For the first time since 2014, Russia will spend more on resuscitating its economy than on funding its military as it suffers an economic nosedive precipitated by Western sanctions, the Financial Times reported Monday.
Russia's recently announced budget will cut defense spending by 5 percent and boost spending on social programs by 10 percent. Moscow will also replace its flat income tax with a progressive tax rate.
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The Kremlin's shift away from military spending toward domestic programs is reportedly an attempt to boost the country's coronavirus-weakened economy, which has been hurt by American sanctions in recent years.
Among other things, the United States has levied economic sanctions on Russia for its 2014 invasion of Crimea, attempted interference in U.S. elections, continued aid to the Syrian and Venezuelan regimes, cyberattacks on U.S. institutions, and trade relations with North Korea, according to a Congressional Research Service brief.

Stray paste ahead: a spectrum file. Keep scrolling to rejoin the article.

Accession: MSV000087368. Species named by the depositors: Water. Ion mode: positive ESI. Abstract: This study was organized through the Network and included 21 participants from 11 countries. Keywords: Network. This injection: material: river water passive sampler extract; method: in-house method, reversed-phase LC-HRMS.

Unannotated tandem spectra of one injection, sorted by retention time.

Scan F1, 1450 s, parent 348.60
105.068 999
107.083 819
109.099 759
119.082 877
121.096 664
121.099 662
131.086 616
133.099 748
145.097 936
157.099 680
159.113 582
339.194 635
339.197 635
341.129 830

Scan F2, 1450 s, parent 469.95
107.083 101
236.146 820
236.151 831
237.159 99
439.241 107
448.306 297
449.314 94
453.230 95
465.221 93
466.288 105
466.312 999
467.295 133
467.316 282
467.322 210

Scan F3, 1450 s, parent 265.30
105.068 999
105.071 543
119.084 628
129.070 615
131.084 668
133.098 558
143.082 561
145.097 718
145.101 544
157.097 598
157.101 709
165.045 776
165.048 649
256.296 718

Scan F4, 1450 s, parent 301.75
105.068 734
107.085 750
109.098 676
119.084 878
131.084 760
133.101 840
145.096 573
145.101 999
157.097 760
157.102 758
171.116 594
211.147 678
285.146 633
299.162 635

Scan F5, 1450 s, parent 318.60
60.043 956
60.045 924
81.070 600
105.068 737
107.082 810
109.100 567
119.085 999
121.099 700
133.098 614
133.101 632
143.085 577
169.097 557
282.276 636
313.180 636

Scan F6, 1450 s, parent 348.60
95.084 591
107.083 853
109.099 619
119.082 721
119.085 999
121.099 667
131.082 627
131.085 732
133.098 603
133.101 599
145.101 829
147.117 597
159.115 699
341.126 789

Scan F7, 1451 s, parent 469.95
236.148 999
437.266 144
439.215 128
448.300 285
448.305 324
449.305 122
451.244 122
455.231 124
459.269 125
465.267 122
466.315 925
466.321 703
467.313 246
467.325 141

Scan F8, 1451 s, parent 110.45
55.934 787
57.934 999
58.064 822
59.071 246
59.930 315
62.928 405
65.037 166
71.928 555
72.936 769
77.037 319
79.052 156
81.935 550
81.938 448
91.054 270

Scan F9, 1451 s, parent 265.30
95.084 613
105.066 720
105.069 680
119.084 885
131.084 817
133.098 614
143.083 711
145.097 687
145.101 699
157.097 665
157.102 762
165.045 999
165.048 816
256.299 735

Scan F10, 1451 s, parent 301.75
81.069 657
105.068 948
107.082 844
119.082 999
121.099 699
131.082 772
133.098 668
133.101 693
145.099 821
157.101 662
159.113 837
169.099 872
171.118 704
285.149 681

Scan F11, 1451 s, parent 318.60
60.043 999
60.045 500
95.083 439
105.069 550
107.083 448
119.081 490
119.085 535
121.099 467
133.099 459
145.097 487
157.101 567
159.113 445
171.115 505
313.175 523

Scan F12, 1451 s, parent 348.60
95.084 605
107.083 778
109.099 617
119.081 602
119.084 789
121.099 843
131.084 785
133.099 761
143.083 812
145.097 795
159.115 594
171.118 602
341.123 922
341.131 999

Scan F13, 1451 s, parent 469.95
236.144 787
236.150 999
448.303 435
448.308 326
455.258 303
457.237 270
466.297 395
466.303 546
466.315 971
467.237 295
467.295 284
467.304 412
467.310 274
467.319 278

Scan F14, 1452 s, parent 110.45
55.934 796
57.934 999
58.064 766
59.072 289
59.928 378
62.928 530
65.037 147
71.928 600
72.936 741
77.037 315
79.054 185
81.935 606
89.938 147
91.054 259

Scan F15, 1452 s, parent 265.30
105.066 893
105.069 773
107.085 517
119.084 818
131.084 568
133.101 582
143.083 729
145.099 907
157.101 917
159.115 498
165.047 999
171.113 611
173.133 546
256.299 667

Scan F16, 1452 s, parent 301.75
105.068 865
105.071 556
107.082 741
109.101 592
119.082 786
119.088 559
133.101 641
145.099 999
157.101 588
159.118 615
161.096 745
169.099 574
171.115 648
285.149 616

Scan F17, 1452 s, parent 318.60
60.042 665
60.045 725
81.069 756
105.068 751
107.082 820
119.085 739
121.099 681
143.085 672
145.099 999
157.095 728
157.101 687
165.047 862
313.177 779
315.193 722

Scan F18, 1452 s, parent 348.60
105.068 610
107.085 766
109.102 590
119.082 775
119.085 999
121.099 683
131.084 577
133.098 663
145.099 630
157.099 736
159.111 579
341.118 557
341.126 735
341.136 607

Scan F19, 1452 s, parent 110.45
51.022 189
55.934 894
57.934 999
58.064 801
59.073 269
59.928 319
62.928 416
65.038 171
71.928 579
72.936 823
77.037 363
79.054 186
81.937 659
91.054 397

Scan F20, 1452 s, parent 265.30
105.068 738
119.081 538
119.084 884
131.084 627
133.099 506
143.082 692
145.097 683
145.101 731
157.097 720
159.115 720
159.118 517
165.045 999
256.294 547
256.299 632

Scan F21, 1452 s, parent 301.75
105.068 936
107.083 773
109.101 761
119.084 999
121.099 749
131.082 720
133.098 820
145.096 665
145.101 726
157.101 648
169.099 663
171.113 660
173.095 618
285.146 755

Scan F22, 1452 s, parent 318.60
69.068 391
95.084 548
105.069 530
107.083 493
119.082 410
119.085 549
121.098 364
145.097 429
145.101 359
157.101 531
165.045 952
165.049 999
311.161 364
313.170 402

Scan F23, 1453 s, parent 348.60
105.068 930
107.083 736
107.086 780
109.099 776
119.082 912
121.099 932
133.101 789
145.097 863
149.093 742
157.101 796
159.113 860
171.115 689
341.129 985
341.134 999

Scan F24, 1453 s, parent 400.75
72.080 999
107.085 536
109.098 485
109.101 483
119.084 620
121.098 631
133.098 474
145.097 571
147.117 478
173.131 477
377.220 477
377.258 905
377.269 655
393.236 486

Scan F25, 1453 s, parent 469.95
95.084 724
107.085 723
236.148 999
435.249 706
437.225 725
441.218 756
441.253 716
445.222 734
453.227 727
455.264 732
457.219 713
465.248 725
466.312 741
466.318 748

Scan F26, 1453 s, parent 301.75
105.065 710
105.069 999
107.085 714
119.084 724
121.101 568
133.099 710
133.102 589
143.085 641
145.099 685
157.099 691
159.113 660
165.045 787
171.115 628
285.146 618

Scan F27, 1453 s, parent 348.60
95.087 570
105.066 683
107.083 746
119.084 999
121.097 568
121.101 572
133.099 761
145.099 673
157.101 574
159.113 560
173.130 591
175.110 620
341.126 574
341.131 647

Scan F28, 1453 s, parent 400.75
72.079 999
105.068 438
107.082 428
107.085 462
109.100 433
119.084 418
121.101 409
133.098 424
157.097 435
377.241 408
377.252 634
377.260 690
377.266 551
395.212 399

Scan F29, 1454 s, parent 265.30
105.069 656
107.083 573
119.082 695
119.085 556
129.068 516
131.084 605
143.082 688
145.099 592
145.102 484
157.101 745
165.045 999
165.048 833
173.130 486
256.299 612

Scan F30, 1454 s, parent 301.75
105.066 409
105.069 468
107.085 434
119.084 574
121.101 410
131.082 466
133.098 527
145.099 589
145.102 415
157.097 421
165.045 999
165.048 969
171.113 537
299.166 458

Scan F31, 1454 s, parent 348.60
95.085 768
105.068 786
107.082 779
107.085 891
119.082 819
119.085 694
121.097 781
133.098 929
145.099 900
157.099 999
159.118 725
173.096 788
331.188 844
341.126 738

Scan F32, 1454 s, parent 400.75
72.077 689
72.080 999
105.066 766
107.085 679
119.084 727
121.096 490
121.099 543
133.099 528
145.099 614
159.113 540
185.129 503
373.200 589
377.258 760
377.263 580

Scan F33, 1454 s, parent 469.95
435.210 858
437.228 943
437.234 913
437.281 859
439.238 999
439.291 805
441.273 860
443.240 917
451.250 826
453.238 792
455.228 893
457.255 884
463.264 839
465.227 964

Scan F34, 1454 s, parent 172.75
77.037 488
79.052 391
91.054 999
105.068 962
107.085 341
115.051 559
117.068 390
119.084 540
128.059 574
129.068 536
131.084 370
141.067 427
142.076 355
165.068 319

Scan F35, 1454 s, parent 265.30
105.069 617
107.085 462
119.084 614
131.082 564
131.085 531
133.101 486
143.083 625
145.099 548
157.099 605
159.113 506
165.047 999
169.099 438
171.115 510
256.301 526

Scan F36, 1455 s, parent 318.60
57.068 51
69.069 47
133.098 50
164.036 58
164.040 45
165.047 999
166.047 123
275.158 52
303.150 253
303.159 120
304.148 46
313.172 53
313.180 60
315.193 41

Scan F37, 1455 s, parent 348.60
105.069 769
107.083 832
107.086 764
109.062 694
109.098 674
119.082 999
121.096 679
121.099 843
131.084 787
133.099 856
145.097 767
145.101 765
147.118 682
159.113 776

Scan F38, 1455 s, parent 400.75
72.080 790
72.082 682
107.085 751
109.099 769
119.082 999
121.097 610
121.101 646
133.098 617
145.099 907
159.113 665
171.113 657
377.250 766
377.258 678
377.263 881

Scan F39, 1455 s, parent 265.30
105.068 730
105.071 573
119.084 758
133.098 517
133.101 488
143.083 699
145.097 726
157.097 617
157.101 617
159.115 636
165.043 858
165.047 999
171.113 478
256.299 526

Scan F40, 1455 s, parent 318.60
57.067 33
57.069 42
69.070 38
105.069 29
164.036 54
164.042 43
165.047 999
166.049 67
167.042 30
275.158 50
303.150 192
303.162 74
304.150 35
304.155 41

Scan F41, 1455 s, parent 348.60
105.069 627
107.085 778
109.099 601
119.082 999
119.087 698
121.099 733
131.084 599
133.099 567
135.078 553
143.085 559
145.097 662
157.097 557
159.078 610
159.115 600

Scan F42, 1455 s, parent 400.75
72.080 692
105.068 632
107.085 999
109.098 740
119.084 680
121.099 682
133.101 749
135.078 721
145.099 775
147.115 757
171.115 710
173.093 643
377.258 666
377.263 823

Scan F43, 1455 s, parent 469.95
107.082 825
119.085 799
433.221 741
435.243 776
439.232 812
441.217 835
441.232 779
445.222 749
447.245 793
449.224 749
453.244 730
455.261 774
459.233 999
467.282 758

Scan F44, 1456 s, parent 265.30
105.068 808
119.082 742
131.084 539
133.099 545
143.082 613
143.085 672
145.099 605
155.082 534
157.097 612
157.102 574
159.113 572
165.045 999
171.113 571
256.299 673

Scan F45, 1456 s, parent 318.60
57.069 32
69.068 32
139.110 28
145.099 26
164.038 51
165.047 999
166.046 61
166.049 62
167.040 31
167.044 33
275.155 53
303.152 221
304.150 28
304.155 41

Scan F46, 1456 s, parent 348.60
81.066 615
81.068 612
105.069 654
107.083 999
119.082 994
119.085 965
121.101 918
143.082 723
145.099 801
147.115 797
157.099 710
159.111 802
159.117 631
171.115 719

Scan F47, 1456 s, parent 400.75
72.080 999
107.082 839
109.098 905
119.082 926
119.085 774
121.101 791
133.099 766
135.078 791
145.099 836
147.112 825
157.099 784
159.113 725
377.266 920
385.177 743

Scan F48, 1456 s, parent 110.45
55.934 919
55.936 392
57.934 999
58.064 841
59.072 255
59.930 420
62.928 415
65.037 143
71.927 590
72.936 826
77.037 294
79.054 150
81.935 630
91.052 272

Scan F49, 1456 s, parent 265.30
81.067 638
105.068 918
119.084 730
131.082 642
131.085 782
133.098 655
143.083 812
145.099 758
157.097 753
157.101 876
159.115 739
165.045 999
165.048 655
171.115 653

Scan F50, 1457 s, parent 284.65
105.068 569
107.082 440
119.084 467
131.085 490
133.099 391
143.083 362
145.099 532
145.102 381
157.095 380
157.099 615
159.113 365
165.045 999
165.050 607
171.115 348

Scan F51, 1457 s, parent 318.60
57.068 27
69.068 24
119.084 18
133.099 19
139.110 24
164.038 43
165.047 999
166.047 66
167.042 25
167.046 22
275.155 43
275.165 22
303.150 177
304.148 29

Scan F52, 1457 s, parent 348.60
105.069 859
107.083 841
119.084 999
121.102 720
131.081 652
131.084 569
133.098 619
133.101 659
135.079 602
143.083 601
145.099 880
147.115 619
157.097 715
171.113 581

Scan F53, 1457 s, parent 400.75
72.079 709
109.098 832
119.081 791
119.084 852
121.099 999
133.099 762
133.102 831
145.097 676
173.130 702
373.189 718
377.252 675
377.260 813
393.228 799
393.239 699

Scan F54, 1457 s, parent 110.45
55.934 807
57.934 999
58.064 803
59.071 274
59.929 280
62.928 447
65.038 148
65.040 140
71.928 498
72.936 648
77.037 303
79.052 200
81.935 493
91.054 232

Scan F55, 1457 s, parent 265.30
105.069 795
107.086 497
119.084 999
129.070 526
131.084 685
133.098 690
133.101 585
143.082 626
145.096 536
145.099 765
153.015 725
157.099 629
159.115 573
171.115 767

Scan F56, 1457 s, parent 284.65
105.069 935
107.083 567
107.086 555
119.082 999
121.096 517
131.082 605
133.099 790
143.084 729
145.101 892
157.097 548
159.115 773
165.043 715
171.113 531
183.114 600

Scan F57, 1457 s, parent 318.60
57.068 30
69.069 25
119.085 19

Favorability toward a tough-on-Russia approach has only intensified in the wake of other norms violations by the Kremlin in recent months. Last week, Republican lawmakers demanded that Moscow release a U.S. Marine imprisoned on dubious charges within Russia.
Lawmakers also renewed calls to strip support from the Russian energy pipeline Nord Stream II following a wave of suppression against Putin critics, culminating in the poisoning of opposition leader Alexei Navalny last August.
Secretary of State Mike Pompeo has also led a public diplomatic effort to coalesce transatlantic allies against Russia. In an August speech in the Czech Republic, Pompeo warned of Russia's threat to the rest of Europe.
"Russia continues to seek to undermine your democracy, your security through disinformation campaigns, and through cyberattacks," Pompeo told European allies. "It's even trying to rewrite your history."
"At the end of the day it is freedom-loving nations that will find our value sets most overlapping," he added.